Os Mutantes Bring The Psychedelic Psamba To the Ford

In the history of Great Second Acts for rock bands, one of the most rewarding returns to the stage has to be that of the Brazilian band Os Mutantes. Virtually unheard in the US from the time they started in Sao Paulo, they were genuinely trippy, melding sixties rock with the sounds of South America and their own twisted musical sensibilities. They were key contributors to the infamous 1969 compilation Tropicalia/ Ou Panis Et Circenses which announced a new generation of outspoken musicians that included Gal Costa, Caetano Veloso and Gilberto Gil, and led to the latter two musicians becoming exiles in the UK shortly thereafter. Praise from North American fans like Kurt Cobain and Beck introduced them by name to a curious audience starting in the 90’s, leading to a series of reissues and a handful of US dates in the mid 2000s. Every few years since, they’ve been back, led by original member Sergio Dias, occasionally producing new music, and always bringing the joy of life back into their catalog.

This headlining show at the Ford was clearly a joyous occasion for the band, who sold out three nights at Highland Park’s Lodge Room last fall. Led by Dias and lead singer Esmeria Bulgari, this latest collective of musicians is perhaps the best one yet to tour the States. They’re vocally and instrumentally well suited to tackle the group’s spaced-out sixties catalog (Fuga No. 2″, “Dois Mil E Um”, “Panis Et Circenses”) as well as the sophisticated pop numbers (“Ando Meio Desligado”,  “Balada Do Luoco”, “Technicolor”), and Deep Purple-worthy biker rock of the 70s (“Jardim Electrico”, “A Hora E A Vez Do Cabelo Nascer (Cabeludo Patriota)”, which Sepultura cover without having to change anything in particular to make it sound more metal), and the newest music, “Beyond” from the album Zzyzx, and “Time and Space” from the previous effort Fool Metal Jack, which seems downright McCartney-esque in its sincerity and warmth.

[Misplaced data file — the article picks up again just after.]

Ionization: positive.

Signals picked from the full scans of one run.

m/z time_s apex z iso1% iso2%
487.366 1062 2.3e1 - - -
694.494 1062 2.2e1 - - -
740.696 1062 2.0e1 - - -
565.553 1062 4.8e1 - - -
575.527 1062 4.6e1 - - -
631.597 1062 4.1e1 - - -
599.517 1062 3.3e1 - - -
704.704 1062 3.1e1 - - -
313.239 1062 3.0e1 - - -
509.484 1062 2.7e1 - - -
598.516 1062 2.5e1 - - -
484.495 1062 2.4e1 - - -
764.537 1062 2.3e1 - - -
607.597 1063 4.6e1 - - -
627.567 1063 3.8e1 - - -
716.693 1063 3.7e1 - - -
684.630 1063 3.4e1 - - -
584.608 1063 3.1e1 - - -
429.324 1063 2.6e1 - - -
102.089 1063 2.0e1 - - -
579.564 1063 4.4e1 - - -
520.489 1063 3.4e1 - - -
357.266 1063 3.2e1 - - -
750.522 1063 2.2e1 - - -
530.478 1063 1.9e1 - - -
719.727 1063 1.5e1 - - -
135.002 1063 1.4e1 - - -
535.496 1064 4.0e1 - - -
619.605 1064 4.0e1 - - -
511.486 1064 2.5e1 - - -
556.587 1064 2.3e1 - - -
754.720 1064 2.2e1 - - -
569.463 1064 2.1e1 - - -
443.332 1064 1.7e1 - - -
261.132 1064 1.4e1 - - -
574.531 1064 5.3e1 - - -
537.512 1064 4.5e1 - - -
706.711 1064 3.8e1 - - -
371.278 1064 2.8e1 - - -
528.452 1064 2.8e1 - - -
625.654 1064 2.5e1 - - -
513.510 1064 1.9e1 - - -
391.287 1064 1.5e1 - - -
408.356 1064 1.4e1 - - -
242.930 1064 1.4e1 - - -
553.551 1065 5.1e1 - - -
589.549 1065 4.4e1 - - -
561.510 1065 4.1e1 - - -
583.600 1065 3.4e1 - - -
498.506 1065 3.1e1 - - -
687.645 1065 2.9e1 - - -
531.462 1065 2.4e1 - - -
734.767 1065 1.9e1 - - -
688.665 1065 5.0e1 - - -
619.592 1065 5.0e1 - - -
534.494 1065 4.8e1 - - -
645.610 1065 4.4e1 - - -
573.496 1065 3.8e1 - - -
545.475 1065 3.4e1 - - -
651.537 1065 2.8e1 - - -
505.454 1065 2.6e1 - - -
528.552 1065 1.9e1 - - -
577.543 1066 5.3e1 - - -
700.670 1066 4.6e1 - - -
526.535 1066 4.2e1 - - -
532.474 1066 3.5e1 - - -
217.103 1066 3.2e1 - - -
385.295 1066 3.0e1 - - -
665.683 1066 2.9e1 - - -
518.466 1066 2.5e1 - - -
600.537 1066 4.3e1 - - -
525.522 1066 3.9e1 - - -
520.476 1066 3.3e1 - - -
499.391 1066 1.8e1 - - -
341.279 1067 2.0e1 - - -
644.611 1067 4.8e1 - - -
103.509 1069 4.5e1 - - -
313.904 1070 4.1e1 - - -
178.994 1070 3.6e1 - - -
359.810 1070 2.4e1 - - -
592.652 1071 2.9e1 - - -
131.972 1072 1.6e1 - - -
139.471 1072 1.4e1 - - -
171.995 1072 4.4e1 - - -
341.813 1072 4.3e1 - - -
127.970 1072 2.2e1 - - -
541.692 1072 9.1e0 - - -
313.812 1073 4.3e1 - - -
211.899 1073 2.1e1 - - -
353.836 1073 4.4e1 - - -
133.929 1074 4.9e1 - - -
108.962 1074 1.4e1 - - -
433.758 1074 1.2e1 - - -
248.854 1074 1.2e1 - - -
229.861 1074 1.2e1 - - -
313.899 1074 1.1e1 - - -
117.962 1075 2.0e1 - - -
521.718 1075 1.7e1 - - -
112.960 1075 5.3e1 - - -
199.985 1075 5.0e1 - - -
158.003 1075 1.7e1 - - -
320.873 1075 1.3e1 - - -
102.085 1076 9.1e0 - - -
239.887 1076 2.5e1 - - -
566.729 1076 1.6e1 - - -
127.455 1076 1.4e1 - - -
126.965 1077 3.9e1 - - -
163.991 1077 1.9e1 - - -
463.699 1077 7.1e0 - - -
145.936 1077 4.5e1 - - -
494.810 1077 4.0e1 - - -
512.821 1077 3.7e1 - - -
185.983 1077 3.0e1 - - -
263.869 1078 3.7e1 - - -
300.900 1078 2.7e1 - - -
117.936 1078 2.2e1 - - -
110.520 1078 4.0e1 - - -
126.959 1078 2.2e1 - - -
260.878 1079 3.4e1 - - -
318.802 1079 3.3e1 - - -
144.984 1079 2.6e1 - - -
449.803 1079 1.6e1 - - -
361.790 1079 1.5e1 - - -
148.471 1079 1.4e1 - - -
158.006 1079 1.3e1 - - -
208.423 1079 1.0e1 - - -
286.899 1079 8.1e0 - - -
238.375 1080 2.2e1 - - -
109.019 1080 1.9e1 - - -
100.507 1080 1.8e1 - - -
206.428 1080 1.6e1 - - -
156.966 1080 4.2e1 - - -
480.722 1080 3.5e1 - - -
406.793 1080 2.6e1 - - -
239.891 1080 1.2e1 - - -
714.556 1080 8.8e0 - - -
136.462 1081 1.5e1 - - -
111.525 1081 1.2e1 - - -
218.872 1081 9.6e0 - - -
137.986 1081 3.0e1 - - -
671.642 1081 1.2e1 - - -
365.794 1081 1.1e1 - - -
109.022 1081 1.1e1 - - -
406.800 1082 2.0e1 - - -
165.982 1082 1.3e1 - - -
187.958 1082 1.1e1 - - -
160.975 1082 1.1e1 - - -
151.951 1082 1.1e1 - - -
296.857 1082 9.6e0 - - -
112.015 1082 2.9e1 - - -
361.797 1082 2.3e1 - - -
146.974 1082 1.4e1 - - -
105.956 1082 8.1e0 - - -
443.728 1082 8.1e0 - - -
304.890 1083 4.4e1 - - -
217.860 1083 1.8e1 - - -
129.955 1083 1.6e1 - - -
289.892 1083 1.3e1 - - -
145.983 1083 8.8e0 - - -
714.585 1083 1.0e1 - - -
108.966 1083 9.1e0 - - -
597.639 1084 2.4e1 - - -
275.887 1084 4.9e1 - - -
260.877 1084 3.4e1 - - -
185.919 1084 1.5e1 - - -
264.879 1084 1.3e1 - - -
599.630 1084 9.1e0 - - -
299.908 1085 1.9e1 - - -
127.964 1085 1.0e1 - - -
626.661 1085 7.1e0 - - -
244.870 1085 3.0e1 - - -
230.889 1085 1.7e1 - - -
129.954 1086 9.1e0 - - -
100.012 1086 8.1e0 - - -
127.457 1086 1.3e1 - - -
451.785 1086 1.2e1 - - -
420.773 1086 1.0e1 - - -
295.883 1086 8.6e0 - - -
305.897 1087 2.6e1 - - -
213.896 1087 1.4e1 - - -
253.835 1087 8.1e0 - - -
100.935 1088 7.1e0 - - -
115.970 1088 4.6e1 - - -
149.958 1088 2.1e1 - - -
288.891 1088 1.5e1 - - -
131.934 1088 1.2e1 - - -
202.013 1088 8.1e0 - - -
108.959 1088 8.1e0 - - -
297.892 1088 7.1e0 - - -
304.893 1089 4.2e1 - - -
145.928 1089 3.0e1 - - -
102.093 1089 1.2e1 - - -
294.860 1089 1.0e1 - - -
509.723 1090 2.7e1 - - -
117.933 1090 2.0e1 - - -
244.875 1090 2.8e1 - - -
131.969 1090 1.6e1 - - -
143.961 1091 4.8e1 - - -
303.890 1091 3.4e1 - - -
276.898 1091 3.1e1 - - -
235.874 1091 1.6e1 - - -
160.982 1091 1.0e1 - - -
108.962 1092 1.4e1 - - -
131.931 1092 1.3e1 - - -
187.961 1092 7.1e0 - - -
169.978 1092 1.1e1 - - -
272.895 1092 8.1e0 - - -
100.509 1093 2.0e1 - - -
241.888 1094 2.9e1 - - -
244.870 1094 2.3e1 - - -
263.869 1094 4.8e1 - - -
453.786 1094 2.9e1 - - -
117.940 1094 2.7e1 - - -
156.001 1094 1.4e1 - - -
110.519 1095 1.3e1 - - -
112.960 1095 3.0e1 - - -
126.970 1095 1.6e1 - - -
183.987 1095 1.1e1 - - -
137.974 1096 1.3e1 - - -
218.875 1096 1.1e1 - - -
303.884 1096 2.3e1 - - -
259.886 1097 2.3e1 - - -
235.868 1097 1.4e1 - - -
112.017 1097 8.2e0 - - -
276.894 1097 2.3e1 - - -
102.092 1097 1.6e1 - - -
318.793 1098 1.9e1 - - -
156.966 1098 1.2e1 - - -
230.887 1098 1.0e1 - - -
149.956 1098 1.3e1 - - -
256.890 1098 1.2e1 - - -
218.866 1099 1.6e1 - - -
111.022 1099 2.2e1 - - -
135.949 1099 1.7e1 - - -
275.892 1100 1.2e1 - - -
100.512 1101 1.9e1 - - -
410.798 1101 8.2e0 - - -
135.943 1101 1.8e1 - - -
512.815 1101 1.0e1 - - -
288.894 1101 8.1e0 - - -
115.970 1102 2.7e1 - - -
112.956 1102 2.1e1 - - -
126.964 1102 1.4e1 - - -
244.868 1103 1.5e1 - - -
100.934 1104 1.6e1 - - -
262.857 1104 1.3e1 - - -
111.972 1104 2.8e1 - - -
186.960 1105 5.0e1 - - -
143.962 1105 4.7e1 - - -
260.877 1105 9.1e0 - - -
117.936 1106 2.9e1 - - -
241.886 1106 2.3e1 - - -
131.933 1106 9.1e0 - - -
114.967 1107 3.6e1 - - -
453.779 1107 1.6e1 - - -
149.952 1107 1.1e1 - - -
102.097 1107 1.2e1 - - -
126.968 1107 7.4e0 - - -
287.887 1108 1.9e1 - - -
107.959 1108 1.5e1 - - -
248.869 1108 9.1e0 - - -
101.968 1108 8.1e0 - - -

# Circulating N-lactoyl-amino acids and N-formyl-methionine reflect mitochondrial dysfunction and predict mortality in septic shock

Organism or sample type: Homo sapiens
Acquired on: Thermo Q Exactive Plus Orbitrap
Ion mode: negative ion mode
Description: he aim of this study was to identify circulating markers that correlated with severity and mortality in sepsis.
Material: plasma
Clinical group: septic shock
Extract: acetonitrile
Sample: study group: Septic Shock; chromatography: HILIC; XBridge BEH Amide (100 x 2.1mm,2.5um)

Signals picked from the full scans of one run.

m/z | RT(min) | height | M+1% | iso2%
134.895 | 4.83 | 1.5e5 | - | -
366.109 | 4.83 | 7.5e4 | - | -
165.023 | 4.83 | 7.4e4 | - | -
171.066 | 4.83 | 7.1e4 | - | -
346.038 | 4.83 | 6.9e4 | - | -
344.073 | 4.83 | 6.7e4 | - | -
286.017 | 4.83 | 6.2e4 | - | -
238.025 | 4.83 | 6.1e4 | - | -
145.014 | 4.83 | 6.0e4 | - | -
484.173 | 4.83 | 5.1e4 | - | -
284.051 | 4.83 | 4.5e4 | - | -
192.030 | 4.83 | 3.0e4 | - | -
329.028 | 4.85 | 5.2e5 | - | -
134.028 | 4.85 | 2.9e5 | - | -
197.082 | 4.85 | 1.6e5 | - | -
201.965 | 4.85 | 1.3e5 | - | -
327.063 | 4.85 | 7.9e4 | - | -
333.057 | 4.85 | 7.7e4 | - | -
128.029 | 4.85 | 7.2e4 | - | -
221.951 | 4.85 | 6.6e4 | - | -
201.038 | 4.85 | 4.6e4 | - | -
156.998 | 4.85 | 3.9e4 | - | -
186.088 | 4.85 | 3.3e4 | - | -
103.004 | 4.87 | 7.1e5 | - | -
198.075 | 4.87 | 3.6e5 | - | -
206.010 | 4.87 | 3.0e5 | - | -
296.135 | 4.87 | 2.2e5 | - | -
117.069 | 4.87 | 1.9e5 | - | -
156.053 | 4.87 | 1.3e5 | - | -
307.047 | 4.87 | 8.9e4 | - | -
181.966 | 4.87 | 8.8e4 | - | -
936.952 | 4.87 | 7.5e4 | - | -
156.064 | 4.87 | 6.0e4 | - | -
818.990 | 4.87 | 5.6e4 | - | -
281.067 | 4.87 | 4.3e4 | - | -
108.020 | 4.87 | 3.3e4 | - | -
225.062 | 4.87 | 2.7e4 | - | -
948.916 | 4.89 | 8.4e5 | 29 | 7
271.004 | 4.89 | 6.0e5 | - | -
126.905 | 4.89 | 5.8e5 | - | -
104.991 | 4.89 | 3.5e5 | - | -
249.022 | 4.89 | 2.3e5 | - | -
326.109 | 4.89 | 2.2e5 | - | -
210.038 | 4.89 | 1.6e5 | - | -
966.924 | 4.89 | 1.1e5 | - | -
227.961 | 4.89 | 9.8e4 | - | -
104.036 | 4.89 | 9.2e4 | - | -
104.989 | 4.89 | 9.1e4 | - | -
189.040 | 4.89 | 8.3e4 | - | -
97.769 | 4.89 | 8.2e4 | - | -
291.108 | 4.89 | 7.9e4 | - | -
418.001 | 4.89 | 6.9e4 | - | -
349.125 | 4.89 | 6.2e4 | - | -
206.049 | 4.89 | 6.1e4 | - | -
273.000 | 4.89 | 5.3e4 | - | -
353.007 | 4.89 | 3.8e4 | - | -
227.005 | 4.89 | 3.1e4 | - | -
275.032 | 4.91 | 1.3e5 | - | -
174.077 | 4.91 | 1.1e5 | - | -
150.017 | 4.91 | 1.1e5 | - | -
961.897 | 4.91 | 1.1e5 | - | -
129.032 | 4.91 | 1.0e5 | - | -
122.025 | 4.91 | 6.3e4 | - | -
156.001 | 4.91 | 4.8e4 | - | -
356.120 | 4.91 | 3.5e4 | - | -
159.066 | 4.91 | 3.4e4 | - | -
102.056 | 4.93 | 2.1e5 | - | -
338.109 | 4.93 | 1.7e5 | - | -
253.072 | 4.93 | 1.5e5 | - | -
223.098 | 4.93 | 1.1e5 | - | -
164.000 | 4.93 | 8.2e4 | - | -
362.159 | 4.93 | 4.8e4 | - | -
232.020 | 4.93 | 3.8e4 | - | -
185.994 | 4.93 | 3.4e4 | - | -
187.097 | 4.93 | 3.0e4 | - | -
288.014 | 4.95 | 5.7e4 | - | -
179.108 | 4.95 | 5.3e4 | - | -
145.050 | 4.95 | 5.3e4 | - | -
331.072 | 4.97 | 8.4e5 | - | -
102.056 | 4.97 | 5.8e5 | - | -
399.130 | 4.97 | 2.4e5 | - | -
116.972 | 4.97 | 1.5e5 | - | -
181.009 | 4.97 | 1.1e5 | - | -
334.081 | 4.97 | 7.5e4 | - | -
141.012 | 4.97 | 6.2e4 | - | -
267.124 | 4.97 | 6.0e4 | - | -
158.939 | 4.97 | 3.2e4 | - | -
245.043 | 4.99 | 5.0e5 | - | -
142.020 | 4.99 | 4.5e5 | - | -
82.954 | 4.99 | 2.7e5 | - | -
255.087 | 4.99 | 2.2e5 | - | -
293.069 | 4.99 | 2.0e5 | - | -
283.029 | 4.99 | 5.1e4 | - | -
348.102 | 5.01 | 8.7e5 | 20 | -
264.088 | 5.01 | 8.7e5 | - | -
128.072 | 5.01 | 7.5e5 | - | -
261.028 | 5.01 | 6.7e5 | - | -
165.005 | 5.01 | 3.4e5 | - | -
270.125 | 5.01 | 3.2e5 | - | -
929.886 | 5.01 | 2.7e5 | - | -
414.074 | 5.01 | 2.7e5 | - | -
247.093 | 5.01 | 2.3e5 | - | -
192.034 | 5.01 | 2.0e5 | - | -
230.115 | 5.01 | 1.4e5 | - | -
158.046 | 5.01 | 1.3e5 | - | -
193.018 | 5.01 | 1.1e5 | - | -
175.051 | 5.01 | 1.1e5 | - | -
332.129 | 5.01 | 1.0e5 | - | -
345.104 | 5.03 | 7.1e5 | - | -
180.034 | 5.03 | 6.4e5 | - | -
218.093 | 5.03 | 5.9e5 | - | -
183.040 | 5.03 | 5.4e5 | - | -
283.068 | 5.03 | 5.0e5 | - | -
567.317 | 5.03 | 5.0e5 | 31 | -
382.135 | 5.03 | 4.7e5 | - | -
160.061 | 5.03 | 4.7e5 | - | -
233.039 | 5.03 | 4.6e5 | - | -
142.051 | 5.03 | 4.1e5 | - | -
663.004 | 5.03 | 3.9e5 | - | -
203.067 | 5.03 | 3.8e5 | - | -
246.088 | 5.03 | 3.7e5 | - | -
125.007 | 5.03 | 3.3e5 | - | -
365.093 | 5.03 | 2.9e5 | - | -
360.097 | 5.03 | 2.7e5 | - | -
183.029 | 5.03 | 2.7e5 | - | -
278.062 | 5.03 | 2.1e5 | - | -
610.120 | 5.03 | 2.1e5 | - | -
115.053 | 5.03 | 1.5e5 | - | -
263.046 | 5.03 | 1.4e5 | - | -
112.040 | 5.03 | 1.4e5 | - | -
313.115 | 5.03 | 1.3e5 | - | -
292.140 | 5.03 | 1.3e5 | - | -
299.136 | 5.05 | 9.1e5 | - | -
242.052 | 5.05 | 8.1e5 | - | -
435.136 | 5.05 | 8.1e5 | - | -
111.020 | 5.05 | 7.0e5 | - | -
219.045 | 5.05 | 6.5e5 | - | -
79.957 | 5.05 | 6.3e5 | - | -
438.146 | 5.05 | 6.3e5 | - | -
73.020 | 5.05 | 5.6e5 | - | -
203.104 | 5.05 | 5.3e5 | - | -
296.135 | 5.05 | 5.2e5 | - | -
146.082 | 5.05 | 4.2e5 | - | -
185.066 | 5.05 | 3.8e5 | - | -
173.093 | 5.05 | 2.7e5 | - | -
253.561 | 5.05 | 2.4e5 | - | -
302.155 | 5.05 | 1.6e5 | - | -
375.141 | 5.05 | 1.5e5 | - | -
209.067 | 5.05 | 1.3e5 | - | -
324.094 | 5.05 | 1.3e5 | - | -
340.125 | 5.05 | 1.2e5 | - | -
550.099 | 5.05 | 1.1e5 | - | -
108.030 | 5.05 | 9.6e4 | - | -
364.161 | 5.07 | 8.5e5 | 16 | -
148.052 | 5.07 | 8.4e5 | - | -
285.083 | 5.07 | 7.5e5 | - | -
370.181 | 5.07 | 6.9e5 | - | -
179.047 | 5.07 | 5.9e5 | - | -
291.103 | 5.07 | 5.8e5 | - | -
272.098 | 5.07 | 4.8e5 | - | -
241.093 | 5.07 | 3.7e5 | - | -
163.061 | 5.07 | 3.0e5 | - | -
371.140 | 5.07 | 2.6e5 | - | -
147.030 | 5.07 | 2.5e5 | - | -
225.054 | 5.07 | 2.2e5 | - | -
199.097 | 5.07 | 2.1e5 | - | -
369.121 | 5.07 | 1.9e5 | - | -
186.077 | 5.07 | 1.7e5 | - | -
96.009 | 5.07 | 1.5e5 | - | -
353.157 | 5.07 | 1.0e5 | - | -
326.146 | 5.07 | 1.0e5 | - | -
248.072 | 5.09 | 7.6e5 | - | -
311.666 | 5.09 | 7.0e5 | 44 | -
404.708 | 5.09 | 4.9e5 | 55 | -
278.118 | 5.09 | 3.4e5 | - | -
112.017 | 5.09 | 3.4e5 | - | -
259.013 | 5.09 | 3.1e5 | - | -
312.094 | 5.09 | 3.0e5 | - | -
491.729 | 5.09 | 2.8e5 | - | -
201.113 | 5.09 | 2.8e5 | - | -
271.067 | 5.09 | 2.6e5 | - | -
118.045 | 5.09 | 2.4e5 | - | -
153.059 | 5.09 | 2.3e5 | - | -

Dias is still playful enough to mess with the format, taking the well-known “Bat Macumba” to new places after breaking down the lyric to its last syllable, taking us to outer space and back before building it up again. The playing is immaculate,  masterful, but the willingness to continue the exploration of these tunes is the new lineup’s most intriguing quality. They keep on mutating, yet remain Mutantes,  what other way could it possibly be?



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